Administration Declares "Eligible" Reunifications Done

Less Than Half of The Separated Immigrant Toddlers Will be Reunited By Tomorrow's Deadline

Trump Administration Will Not Meet Deadline for Reuniting Young Children

The American Civil Liberties Union (ACLU), which sued the government over its separation policies, questioned that assertion.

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Tuesday marked the federal judge-ordered deadline for the Trump administration to reunite all 102 children under the age of five with their parents.

Following Thursday's announcement, the administration faces another deadline July 26 to reunite the remainder of the more than 2,000 children who remain separated from their families.

The government, which is under court order to reunite thousands of children separated from their parents under its "zero-tolerance" policy, said 57 had been reunited as of 7 a.m. (1200 GMT) on Thursday.

As the government awaits the court's Monday decision on whether or not the timeline for family reunification will be extended, time is of the essence: doctors have repeatedly warned that being separated from parents for even short periods of time can cause symptoms of toxic stress in children, which can derail healthy emotional development. A few months after announcing that his administration would undertake a "zero tolerance" policy that took children from their parents, Trump was forced to back away from the policy after drawing global outrage. Immigration attorneys say they already are seeing barriers to those reunifications from a backlog in the processing of fingerprinting of parents to families unable to afford the airfare to fly the child to them - which could run as high as $1,000. Administration lawyers said just four children had been reunited with their families, and 51 children were eligible for reunification with a parent.

Still, 22 other children were deemed unsuitable for reunification due to safety concerns posed by the adults the children would be returned to, including 11 who have serious criminal histories, according to the administration.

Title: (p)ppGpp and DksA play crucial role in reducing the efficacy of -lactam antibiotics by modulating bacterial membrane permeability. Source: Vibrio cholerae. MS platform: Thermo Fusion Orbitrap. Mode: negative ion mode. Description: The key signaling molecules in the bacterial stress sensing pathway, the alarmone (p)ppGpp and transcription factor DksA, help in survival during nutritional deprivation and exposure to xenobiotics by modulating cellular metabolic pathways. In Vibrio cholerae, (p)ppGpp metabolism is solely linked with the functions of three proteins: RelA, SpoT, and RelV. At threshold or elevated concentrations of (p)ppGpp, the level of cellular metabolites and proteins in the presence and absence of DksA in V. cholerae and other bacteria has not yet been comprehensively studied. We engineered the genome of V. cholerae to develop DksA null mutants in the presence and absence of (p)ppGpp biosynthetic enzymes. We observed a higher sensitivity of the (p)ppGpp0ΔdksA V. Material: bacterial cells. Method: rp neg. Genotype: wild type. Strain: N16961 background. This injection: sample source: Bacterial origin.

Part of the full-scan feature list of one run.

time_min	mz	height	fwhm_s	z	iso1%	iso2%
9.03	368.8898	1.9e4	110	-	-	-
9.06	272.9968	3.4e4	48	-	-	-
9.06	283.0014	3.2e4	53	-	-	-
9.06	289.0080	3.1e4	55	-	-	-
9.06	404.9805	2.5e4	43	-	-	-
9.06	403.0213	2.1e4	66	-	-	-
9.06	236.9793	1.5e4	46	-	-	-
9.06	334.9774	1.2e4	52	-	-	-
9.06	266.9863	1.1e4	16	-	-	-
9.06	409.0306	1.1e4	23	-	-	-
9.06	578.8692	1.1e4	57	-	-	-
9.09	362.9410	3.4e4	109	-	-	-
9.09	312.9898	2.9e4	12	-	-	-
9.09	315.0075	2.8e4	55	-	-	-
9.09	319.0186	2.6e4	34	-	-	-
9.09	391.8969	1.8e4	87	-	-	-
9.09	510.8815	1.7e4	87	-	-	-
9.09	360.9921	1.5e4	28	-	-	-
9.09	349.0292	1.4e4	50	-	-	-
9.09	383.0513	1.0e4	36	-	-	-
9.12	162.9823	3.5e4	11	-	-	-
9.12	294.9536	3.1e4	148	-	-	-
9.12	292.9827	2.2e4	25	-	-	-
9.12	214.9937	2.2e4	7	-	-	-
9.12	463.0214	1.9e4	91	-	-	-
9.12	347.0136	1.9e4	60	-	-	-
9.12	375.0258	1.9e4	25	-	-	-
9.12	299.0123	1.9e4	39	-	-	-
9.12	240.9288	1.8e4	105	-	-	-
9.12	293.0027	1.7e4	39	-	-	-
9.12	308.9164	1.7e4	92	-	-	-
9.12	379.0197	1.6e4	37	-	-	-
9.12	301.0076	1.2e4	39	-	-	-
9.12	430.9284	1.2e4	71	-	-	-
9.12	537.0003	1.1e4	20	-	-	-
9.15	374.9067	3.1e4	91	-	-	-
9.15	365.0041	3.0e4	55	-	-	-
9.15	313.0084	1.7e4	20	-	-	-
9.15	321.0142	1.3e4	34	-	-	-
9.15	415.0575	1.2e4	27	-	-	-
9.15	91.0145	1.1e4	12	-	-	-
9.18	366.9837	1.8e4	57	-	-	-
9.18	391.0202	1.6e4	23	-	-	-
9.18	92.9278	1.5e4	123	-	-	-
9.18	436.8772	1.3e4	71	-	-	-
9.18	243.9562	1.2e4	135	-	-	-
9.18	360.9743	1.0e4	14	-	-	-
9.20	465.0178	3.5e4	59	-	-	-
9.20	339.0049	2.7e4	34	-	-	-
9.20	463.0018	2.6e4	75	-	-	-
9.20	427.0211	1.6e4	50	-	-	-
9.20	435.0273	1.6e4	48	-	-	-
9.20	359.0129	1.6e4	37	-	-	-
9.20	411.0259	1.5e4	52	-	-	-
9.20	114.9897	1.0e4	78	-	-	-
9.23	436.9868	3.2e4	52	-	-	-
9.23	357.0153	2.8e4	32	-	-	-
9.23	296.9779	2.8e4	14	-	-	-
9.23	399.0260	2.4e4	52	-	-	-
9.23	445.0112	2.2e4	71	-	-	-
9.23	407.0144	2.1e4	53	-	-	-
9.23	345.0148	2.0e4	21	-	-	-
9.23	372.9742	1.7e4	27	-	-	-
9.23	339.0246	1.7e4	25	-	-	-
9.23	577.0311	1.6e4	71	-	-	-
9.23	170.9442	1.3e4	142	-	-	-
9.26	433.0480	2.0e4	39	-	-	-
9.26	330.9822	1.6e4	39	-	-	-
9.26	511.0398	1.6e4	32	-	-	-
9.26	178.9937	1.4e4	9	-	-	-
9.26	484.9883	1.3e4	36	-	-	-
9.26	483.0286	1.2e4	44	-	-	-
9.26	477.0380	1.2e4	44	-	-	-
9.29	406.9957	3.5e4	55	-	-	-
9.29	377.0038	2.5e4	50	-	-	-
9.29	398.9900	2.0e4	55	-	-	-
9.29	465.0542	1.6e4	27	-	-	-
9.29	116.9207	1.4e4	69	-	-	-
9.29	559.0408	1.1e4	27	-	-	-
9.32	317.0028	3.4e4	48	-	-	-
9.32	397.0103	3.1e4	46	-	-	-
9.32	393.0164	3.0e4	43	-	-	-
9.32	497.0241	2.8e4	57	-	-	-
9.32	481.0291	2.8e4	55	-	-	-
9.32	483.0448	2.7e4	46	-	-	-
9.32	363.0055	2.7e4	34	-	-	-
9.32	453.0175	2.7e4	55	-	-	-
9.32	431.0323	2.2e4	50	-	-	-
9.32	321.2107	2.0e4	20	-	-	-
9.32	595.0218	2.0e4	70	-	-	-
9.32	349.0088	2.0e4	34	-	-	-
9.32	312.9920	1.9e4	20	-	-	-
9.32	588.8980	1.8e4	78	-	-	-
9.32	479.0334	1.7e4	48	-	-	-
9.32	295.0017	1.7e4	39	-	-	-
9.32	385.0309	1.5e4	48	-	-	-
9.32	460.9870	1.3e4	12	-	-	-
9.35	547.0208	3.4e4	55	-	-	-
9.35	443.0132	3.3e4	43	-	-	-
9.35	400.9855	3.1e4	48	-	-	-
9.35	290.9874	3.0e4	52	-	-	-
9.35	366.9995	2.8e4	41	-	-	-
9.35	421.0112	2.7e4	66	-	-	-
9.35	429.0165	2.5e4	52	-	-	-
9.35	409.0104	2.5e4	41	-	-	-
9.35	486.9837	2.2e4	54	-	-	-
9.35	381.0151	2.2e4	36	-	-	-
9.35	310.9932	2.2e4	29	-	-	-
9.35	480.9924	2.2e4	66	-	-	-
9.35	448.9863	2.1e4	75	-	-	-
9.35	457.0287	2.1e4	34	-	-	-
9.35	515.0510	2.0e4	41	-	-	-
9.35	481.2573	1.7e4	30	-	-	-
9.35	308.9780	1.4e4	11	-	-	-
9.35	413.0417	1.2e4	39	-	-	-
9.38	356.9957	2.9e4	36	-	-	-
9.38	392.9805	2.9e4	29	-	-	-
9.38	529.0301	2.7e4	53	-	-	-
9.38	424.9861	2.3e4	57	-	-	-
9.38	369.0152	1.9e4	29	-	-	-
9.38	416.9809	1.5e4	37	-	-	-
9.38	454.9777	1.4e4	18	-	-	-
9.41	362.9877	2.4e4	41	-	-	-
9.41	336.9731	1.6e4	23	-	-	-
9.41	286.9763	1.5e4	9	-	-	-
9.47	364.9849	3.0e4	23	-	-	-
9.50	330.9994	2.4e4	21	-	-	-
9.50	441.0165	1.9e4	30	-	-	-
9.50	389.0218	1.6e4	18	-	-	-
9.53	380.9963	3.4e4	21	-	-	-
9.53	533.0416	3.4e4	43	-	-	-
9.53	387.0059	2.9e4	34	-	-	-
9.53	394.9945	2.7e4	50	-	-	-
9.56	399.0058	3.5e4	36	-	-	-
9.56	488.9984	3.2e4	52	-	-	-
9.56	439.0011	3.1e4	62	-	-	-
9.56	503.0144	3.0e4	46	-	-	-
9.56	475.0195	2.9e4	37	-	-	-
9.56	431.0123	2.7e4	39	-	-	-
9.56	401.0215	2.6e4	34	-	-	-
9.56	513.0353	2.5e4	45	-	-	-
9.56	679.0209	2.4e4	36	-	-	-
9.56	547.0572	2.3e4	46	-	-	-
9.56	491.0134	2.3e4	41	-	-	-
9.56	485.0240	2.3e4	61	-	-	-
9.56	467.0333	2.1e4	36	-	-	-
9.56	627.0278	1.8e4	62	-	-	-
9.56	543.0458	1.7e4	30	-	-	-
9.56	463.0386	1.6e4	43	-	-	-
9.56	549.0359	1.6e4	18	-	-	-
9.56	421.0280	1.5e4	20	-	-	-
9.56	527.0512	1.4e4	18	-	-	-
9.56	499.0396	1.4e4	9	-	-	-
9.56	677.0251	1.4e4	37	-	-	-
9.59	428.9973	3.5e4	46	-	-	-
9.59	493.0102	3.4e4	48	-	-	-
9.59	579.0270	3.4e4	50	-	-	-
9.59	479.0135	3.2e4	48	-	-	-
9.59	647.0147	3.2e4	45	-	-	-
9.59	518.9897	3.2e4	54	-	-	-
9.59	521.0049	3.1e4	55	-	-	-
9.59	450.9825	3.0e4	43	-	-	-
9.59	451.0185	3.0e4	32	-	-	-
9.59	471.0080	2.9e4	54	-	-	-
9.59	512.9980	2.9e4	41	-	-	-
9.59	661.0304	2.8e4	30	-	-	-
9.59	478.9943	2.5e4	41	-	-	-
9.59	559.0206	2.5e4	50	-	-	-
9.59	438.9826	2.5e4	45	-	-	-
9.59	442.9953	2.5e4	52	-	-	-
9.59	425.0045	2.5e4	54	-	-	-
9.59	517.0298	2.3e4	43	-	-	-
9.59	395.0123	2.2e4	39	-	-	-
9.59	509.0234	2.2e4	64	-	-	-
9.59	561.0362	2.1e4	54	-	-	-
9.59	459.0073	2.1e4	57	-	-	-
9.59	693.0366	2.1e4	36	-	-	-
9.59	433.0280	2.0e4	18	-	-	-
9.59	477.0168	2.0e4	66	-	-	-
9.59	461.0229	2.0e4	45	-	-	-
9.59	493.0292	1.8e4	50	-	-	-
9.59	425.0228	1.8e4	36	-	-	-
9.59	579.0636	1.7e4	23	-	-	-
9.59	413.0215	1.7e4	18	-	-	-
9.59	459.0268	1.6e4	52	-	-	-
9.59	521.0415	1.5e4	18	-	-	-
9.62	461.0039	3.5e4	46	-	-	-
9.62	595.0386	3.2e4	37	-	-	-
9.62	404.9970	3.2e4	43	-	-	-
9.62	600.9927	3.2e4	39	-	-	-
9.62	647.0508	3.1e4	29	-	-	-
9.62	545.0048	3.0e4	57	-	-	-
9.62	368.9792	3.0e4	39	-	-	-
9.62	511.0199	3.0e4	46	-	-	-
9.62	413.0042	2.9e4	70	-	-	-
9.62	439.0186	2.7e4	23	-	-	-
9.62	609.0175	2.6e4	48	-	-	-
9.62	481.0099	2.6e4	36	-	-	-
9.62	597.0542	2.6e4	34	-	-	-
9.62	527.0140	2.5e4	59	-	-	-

In a call with reporters, DHS's Matthew Albence said the 12 adults who have already been deported had an opportunity to take their children with them, but declined.

Almost two weeks after a judge ordered officials to reunite the families they'd split up, we only have a handful of anecdotal examples of kids and parents being brought back together.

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The Latest on court-ordered deadlines for the government to reunite children and parents who were separated at the border. The DoJ has not provided any more information on the family.

"The reunification process has been chaotic and has unequivocally come at a cost", Beth Krause, a supervising lawyer at the Legal Aid Society's Immigrant Youth Project, said in a statement. "Eliminating any one of these steps will endanger children". One parent was from Honduras and the other from El Salvador.

"Our agencies' careful vetting procedures helped prevent the reunification of children with an alleged murderer, an adult convicted of child cruelty, and adults determined not to be the parent of the child", they added.

Seven adults were not parents of the children from whom they were separated. In many cases, the problem was simple if shocking: the government was ready to release the children but couldn't yet verify with whom they belonged.

"But until I have both my children with me, I don't know what I will do", she said.

Donald Trump's administration has said it will release some migrant families from detention with ankle monitors, marking a return to the so-called "catch-and-release" policy the president vehemently denounced.

The Trump administration was left with few options after a series of court orders.

Government officials touted the screening process for parents, including background checks and DNA tests.

Also on Thursday, the government will update Sabraw on the number of children that still must be reunited with and whether the government expects to meet the Jul 26 deadline. They are to reunite more than 2,000 older children with their families.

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